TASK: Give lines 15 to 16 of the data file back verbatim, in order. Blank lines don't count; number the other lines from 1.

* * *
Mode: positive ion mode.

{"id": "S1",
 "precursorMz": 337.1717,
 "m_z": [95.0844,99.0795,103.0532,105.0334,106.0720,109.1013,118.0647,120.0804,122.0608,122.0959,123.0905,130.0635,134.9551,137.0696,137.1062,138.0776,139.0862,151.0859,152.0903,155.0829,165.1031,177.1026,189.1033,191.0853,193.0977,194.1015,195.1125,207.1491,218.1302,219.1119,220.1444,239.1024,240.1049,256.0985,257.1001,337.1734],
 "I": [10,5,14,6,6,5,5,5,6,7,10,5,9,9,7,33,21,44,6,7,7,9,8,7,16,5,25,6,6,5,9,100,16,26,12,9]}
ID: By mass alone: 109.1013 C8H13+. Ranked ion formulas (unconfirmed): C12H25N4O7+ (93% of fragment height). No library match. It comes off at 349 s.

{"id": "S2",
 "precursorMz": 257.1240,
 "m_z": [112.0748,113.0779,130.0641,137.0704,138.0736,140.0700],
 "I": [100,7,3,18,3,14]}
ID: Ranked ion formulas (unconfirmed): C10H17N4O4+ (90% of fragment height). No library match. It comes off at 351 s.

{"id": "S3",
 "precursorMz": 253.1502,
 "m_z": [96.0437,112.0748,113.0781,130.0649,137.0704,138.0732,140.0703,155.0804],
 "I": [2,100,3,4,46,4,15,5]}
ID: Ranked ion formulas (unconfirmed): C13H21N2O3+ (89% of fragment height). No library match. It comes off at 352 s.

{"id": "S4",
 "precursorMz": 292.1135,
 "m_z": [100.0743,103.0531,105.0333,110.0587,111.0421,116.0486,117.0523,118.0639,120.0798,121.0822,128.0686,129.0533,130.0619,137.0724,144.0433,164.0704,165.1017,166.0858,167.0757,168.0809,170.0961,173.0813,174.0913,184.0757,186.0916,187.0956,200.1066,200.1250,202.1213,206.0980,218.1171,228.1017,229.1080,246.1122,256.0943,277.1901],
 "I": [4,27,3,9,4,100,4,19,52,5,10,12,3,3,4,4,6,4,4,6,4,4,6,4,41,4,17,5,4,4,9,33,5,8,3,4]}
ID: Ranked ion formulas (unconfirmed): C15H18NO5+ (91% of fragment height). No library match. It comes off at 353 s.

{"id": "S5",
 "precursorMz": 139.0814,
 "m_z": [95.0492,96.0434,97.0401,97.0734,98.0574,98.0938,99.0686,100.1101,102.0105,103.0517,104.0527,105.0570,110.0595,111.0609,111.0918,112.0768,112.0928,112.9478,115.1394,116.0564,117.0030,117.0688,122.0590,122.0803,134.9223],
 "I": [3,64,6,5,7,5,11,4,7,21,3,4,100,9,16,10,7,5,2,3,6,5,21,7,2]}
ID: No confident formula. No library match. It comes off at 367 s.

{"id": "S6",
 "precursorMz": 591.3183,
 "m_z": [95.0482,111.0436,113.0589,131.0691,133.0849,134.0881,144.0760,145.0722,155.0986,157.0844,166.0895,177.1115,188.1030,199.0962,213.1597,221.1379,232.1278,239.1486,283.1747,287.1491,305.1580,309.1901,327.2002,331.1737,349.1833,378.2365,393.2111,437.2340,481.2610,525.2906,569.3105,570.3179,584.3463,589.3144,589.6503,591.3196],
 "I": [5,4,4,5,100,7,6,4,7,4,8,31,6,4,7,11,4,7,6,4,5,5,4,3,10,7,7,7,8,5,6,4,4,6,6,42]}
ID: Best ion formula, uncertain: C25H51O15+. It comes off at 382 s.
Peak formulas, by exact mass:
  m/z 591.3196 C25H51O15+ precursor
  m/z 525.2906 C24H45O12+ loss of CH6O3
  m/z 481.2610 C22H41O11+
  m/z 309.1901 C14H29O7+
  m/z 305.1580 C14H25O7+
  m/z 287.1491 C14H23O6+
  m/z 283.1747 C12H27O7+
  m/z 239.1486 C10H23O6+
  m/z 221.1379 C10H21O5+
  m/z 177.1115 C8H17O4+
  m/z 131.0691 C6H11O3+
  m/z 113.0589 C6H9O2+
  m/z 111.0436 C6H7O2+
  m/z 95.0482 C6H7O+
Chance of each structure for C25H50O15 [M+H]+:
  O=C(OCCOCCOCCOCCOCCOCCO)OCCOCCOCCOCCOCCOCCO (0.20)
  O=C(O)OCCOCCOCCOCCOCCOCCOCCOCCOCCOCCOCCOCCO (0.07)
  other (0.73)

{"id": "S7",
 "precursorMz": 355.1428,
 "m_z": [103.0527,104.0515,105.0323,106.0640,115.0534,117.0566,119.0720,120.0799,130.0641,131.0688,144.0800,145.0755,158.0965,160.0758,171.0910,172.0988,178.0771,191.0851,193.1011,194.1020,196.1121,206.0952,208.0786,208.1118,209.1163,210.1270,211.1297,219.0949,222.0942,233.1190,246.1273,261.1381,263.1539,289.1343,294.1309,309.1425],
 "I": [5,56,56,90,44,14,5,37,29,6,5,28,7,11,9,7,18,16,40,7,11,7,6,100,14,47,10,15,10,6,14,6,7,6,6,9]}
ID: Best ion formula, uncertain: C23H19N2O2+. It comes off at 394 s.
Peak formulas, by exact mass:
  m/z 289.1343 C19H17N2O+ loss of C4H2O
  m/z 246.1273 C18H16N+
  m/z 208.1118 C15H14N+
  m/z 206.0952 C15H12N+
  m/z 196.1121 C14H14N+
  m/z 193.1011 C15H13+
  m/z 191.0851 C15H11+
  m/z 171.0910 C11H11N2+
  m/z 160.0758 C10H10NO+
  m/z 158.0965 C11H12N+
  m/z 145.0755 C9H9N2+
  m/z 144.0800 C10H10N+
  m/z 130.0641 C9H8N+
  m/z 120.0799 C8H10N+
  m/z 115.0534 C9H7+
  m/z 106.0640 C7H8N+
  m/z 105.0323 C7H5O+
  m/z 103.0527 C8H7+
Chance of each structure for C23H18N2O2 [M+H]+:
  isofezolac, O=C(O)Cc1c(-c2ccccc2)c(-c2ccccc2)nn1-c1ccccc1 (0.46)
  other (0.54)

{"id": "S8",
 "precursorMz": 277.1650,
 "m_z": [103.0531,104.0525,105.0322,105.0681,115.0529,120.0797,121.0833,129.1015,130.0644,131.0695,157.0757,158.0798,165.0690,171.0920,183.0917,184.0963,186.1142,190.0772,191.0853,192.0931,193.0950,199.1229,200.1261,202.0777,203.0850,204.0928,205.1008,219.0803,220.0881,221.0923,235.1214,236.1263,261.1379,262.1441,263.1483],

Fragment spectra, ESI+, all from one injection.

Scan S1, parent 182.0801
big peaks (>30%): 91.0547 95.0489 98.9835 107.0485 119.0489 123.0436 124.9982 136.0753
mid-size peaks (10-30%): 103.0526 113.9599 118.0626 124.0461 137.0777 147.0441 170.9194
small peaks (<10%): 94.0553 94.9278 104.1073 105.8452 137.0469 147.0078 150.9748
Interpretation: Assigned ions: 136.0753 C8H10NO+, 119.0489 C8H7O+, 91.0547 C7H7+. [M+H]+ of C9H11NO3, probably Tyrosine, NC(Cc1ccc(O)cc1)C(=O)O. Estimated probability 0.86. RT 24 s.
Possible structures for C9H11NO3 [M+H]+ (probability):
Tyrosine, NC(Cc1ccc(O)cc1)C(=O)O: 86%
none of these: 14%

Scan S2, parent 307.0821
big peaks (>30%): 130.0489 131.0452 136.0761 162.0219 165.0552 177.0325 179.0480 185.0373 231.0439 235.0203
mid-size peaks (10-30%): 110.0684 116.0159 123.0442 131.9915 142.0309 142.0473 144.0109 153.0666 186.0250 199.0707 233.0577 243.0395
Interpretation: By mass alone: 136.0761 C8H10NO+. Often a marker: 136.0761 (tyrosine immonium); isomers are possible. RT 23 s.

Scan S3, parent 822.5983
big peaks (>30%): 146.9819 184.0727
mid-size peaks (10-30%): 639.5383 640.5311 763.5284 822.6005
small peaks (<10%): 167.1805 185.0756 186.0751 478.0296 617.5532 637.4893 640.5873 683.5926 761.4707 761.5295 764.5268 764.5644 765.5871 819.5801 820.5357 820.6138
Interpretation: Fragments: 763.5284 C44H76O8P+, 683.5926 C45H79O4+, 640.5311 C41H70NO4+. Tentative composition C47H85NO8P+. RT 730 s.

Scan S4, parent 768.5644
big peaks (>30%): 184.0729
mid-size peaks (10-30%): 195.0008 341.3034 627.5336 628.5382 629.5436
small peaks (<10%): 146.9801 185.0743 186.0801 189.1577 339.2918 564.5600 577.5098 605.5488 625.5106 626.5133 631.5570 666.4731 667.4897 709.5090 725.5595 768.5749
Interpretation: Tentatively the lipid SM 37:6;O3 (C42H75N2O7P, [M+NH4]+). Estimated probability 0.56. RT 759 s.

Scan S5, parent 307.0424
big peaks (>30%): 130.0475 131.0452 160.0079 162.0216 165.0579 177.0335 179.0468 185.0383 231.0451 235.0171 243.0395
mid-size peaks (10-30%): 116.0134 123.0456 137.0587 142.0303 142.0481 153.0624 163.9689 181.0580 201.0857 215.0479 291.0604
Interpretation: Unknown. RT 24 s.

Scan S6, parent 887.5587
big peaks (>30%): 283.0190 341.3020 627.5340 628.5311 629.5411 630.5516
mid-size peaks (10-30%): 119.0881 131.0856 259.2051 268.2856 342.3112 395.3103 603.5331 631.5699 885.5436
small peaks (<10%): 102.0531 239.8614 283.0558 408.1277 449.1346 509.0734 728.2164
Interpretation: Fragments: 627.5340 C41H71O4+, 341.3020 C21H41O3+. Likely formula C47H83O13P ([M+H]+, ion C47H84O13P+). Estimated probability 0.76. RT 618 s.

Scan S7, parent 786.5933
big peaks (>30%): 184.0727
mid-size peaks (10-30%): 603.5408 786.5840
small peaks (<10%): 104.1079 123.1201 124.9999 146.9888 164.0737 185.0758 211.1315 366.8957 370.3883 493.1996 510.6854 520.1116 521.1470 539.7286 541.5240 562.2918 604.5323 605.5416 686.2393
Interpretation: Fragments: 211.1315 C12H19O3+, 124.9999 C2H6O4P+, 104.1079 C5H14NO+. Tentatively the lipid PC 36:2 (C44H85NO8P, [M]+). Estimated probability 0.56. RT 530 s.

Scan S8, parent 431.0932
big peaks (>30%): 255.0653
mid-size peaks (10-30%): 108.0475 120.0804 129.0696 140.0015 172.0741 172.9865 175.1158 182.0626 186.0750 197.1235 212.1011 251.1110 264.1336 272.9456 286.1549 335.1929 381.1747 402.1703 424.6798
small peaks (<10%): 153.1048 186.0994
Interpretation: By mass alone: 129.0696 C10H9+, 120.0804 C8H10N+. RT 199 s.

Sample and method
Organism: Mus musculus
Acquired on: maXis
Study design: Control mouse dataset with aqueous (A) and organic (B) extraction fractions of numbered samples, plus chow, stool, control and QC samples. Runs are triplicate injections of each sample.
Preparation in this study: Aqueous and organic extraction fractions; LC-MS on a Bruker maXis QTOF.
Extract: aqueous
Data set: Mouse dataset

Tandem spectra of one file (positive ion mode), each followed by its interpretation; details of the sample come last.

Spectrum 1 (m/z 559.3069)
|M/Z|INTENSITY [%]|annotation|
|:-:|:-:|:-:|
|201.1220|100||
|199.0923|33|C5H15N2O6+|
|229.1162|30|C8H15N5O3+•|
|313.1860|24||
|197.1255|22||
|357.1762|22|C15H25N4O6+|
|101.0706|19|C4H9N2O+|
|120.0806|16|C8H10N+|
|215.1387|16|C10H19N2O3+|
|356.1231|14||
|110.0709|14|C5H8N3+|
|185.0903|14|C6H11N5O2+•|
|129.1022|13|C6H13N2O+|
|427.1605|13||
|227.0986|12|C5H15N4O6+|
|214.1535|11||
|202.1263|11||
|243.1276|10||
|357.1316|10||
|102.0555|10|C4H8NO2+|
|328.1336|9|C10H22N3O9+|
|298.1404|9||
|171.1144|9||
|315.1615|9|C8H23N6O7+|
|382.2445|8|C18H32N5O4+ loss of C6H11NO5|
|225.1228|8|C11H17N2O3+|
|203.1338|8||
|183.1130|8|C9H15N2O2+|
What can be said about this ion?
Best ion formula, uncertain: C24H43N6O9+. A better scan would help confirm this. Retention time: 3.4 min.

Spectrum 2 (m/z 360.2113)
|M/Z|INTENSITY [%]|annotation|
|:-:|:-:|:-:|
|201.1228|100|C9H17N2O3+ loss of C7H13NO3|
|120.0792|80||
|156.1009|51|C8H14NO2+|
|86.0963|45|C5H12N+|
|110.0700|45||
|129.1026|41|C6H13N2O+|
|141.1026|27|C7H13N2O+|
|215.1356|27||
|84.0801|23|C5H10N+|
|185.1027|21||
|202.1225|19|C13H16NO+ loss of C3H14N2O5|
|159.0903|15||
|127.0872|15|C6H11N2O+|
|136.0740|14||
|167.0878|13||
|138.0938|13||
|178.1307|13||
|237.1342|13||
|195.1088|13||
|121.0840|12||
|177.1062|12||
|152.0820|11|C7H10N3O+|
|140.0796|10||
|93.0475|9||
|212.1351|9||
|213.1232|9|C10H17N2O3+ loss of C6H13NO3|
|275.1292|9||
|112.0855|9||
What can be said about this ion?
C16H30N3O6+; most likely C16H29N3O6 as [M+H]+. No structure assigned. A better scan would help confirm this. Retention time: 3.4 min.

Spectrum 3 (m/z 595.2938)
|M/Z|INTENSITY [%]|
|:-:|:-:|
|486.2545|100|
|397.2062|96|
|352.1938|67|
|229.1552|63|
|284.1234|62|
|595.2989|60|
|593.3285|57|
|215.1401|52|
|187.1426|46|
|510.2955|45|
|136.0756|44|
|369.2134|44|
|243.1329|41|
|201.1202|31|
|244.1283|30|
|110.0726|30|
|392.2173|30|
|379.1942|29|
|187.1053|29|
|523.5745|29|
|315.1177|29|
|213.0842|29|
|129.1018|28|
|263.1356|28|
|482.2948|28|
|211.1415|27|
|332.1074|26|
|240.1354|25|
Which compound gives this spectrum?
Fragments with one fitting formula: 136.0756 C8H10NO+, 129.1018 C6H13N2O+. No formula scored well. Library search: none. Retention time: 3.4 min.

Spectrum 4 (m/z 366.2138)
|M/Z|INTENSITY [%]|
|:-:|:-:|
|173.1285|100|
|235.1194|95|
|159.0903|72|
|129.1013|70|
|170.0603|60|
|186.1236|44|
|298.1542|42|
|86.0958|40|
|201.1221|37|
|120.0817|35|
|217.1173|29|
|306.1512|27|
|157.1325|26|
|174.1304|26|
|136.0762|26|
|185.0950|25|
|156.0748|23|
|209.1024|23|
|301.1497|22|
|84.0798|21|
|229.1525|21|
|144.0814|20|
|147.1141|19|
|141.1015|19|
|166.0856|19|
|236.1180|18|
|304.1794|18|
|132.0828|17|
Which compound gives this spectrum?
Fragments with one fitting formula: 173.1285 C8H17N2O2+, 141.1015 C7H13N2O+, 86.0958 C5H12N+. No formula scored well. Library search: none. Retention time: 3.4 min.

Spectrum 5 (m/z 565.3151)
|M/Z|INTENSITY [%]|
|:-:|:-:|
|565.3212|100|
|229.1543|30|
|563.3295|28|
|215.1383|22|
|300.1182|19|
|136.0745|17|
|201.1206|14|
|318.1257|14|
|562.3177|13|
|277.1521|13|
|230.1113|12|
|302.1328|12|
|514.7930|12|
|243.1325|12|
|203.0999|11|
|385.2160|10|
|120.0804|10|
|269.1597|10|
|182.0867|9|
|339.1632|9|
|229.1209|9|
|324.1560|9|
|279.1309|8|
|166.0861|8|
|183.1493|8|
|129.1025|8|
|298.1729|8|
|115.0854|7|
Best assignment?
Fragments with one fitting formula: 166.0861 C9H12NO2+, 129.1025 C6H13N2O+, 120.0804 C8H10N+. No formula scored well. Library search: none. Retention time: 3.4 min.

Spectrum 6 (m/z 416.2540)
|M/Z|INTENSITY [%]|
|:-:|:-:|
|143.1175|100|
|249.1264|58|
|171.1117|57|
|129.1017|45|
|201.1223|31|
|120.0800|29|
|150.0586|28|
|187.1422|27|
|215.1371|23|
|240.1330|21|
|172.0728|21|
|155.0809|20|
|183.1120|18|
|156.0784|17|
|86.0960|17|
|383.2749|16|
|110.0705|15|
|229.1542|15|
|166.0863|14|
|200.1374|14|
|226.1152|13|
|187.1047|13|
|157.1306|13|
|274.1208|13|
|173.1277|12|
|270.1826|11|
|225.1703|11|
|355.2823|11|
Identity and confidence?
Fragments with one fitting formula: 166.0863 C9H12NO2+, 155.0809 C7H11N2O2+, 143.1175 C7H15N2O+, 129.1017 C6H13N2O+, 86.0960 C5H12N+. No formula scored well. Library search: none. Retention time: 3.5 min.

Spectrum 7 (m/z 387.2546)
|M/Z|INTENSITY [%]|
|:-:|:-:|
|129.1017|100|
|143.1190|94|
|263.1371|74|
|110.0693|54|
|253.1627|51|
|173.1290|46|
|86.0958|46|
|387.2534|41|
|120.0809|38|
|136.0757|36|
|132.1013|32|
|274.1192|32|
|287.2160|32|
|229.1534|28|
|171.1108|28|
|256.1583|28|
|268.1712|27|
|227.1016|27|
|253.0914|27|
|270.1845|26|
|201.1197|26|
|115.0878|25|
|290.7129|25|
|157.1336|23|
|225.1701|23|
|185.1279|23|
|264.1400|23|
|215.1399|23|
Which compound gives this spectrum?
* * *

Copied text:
 "I": [2,100,3,4,46,4,15,5]}
ID: Ranked ion formulas (unconfirmed): C13H21N2O3+ (89% of fragment height). No library match. It comes off at 352 s.